Washington Report on Middle East Affairs

ADC Panel Examines Perceptions of Palestine

Nigel Parry of the Electronic Intifada said it was encouraging to see young Palestinians like Dean Obeidallah, Maysoon Zayid, and Suheir Hammad, (p)reaching outside the choir through their art. Like Lechner, Parry related his story of “seeing the light.” He went to Palestine with no previous knowledge and wound up in a U.N. bus in a refugee camp, just in time to see a small child throw a rock—very ineffectually—at an Israeli soldier, who then knelt, cocked his gun, and aimed at the child. The soldier was about to kill the child, Parry said, when he spotted the U.N. bus, and guiltily stood up. “There is no context in the media,” Parry stated. That is why the Electronic Intifada and other information outlets are crucial, he said, because “information is what will end the conflict. If we could transport Americans to Rafah for five minutes, they would never support Israel.”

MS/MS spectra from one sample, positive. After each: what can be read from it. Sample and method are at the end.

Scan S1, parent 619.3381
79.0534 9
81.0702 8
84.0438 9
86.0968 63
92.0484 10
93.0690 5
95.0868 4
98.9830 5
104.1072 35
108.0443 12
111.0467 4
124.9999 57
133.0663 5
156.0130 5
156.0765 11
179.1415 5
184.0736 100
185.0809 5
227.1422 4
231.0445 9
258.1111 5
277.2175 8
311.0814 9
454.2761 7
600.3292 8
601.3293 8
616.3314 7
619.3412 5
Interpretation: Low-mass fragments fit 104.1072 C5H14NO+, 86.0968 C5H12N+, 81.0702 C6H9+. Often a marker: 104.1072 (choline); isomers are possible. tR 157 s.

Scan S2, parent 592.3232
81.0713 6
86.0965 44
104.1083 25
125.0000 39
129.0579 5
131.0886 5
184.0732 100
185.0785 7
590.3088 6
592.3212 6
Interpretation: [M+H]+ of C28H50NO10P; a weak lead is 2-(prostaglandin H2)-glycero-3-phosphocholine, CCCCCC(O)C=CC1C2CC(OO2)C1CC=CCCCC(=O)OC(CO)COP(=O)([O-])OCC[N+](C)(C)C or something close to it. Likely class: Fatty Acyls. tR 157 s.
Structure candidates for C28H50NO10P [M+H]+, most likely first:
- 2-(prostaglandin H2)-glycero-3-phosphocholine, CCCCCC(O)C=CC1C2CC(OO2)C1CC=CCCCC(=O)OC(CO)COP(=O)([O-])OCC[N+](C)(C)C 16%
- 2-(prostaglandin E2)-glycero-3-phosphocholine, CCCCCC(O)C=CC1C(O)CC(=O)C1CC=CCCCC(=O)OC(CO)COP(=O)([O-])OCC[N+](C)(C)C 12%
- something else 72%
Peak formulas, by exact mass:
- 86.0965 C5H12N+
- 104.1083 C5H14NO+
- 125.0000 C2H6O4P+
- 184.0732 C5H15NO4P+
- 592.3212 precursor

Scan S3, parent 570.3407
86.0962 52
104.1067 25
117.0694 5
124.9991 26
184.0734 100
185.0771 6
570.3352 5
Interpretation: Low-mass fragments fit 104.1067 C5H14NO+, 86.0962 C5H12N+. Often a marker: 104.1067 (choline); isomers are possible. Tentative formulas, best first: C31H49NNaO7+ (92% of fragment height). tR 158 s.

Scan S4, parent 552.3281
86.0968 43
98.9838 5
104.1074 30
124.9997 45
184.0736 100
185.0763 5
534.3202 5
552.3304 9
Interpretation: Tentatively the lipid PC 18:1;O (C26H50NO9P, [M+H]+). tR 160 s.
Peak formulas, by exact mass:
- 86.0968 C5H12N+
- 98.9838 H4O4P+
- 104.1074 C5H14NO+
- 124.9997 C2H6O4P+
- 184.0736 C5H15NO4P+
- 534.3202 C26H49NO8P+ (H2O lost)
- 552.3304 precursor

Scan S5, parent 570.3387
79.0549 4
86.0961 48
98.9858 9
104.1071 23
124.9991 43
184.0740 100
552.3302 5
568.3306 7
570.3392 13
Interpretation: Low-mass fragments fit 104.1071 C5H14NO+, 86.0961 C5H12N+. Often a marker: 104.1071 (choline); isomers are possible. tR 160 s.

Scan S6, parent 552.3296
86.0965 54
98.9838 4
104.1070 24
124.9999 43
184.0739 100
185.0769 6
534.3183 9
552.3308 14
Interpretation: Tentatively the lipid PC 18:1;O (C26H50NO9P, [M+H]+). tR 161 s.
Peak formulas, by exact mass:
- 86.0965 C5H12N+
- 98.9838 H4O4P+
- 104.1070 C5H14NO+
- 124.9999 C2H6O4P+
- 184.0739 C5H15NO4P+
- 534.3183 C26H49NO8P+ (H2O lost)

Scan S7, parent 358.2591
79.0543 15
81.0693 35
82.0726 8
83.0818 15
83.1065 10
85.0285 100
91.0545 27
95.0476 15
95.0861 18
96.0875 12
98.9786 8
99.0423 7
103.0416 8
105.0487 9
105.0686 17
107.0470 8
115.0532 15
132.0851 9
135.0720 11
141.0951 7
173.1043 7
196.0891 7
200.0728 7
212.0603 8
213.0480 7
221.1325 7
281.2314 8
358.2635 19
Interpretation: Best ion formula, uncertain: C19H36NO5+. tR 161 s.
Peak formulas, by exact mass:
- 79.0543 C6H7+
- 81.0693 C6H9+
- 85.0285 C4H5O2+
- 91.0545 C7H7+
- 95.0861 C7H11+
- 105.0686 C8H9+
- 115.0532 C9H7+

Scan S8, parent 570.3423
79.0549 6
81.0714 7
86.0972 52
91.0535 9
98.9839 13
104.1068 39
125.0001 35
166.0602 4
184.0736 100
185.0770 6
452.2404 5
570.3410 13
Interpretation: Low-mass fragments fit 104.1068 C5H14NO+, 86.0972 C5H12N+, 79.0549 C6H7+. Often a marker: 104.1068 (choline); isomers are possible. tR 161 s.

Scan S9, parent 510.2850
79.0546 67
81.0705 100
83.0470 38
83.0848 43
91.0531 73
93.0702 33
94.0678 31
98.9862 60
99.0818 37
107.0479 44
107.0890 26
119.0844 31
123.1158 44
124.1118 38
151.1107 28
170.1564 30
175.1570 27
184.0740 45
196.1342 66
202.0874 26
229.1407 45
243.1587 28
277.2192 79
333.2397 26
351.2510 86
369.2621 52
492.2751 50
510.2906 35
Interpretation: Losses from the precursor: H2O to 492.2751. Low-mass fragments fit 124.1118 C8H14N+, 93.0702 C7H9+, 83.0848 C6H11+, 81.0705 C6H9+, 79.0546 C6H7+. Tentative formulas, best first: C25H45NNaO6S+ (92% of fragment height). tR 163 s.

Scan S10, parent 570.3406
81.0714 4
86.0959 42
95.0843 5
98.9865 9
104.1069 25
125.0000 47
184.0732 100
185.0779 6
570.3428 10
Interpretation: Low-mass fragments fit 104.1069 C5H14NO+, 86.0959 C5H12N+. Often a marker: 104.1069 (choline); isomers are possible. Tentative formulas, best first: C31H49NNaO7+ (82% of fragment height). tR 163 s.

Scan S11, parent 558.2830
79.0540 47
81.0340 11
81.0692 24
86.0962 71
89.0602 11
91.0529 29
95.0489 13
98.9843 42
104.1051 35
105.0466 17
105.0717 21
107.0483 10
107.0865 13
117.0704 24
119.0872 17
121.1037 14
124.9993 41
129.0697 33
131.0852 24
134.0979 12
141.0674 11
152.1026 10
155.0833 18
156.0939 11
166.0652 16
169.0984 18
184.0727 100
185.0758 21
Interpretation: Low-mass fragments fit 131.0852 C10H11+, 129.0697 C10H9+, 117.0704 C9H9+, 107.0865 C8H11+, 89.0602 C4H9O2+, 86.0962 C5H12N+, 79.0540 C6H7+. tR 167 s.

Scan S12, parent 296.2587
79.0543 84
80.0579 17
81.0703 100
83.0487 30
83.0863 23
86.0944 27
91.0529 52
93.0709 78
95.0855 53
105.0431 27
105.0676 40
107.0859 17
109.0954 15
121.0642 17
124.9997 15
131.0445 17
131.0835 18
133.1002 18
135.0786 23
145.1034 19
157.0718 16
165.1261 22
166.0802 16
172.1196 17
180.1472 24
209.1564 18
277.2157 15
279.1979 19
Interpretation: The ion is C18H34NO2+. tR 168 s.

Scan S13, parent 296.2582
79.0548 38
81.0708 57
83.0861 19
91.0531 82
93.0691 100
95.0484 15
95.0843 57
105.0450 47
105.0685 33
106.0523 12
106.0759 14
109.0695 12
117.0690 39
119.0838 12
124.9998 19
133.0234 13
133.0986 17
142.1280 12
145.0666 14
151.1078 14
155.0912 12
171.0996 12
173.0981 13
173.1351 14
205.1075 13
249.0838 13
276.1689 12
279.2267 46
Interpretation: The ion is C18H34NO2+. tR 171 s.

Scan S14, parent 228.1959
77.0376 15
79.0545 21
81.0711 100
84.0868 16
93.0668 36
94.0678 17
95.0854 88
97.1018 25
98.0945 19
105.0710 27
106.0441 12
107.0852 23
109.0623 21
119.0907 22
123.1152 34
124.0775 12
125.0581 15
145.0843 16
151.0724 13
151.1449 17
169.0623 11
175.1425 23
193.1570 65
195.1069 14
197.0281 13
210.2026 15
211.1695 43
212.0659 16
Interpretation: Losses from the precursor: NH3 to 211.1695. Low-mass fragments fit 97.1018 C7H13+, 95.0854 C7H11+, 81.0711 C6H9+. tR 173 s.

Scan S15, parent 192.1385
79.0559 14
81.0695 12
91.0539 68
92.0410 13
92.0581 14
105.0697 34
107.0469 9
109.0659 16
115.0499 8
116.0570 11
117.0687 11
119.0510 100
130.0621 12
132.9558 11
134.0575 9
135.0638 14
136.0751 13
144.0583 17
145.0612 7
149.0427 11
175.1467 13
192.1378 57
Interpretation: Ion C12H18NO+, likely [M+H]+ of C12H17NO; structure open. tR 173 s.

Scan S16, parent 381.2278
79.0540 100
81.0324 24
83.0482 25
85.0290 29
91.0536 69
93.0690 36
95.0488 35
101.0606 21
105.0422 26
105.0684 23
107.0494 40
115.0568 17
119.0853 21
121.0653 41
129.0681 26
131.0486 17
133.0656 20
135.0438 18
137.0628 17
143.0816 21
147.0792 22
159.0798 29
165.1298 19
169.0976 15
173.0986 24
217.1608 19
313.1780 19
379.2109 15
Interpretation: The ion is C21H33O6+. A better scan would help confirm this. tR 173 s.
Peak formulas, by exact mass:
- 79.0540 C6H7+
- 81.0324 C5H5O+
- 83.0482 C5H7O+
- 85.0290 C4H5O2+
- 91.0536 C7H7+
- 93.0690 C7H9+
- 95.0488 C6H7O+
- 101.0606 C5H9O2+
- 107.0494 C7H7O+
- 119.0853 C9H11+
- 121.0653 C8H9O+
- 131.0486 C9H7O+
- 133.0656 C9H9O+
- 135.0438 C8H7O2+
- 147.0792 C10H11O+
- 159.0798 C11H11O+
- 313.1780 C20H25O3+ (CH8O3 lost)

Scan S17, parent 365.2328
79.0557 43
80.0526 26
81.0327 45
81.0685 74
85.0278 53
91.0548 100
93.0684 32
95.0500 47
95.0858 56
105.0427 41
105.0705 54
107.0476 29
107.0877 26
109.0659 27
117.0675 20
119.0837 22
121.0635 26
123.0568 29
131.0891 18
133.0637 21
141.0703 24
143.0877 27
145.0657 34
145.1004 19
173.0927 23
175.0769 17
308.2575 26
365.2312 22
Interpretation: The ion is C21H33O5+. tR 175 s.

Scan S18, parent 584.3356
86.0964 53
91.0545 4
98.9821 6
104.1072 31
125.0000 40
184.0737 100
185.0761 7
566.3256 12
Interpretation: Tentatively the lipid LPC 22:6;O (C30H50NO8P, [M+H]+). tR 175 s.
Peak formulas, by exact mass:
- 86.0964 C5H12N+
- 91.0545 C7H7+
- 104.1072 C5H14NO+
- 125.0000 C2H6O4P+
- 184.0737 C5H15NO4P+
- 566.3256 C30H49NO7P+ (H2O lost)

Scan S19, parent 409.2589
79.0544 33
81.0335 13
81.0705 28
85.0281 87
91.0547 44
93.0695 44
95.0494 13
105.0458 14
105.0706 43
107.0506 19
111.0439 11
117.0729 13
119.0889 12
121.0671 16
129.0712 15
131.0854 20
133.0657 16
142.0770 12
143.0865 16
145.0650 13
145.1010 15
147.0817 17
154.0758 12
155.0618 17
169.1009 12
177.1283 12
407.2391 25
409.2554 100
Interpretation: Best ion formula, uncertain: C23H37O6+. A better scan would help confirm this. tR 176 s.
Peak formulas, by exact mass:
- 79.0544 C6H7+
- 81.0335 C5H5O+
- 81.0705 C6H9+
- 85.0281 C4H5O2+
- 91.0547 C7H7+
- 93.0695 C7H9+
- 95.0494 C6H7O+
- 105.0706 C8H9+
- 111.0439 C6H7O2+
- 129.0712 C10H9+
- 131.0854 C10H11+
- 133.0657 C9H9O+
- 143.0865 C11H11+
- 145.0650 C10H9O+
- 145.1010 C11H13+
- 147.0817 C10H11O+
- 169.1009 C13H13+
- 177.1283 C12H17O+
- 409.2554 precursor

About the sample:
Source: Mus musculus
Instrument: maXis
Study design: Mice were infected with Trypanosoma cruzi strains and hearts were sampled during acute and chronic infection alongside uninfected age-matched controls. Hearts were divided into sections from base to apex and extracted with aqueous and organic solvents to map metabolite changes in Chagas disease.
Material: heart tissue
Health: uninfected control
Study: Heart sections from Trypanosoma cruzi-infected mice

Intifada on the Internet: Exposing Media Biases Toward Israeli-Palestinian Conflict

In October 2000, a group of dedicated pro-Palestinian activists from around the world combined their efforts to wage an electronic intifada—a digital ‘shaking off’ of the biases present in media coverage of the Israeli-Palestinian conflict. Four months later, Ali Abunimah, Arjan El Fassed, Laurie King-Irani and Nigel Parry officially launched the Electronic Intifada, a Web-based movement geared toward deconstructing the distraction tactics of ‘the Israeli media war machine’ and highlighting the damaging effects those tactics have on accurate reporting. Nizar Wattad reports in the Washington Report on Middle East Affairs.